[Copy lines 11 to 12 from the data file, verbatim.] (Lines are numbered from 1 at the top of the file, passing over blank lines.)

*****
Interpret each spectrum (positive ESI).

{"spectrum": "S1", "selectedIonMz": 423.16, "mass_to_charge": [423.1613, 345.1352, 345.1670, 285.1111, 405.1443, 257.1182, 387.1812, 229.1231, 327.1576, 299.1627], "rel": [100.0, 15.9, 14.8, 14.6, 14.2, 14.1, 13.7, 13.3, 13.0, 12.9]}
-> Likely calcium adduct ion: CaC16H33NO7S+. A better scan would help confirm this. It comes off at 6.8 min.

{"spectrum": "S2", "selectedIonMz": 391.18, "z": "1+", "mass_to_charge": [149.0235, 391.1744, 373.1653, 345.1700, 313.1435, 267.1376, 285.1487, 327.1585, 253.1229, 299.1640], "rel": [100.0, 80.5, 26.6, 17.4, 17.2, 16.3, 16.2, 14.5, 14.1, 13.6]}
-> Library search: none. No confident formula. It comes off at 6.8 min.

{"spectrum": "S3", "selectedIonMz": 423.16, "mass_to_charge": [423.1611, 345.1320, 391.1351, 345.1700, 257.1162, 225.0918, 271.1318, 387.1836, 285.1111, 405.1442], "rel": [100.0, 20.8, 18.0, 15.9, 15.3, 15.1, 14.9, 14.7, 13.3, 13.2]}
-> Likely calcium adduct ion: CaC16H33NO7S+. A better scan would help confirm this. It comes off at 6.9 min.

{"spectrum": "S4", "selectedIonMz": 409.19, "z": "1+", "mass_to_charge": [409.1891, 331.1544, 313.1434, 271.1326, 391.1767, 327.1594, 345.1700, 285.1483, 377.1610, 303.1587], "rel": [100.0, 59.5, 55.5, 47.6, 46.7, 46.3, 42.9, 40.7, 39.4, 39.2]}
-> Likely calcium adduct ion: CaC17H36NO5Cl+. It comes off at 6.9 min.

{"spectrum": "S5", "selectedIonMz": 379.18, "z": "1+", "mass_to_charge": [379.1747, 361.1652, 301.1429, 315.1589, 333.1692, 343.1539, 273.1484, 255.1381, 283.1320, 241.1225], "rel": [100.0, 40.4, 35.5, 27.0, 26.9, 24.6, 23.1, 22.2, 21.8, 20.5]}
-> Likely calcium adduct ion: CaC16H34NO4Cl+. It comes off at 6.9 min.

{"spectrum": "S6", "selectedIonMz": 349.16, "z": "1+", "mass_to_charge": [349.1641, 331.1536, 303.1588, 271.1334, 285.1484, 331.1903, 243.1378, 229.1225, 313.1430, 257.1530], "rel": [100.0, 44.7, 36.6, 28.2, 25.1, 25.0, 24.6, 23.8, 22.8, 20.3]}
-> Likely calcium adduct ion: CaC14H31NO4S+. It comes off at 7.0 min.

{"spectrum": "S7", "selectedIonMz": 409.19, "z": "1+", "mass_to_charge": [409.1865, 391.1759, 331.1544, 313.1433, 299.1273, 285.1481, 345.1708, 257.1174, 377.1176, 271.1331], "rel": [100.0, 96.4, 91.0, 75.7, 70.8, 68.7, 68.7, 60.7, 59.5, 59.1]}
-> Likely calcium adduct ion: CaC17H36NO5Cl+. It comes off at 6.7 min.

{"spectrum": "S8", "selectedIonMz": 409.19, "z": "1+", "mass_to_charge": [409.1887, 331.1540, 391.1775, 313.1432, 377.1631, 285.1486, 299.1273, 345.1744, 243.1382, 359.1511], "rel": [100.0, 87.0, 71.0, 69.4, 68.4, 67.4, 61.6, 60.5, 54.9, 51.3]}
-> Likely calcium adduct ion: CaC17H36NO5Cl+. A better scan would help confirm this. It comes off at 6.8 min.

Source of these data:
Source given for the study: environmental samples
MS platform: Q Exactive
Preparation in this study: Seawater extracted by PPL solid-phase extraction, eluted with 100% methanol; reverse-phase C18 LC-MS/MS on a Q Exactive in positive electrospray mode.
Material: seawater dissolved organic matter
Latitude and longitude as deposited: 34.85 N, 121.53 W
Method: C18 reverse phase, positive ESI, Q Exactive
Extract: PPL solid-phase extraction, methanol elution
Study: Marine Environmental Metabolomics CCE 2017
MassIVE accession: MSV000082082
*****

-> Likely calcium adduct ion: CaC16H34NO4Cl+. It comes off at 6.9 min.

{"spectrum": "S6", "selectedIonMz": 349.16, "z": "1+", "mass_to_charge": [349.1641, 331.1536, 303.1588, 271.1334, 285.1484, 331.1903, 243.1378, 229.1225, 313.1430, 257.1530], "rel": [100.0, 44.7, 36.6, 28.2, 25.1, 25.0, 24.6, 23.8, 22.8, 20.3]}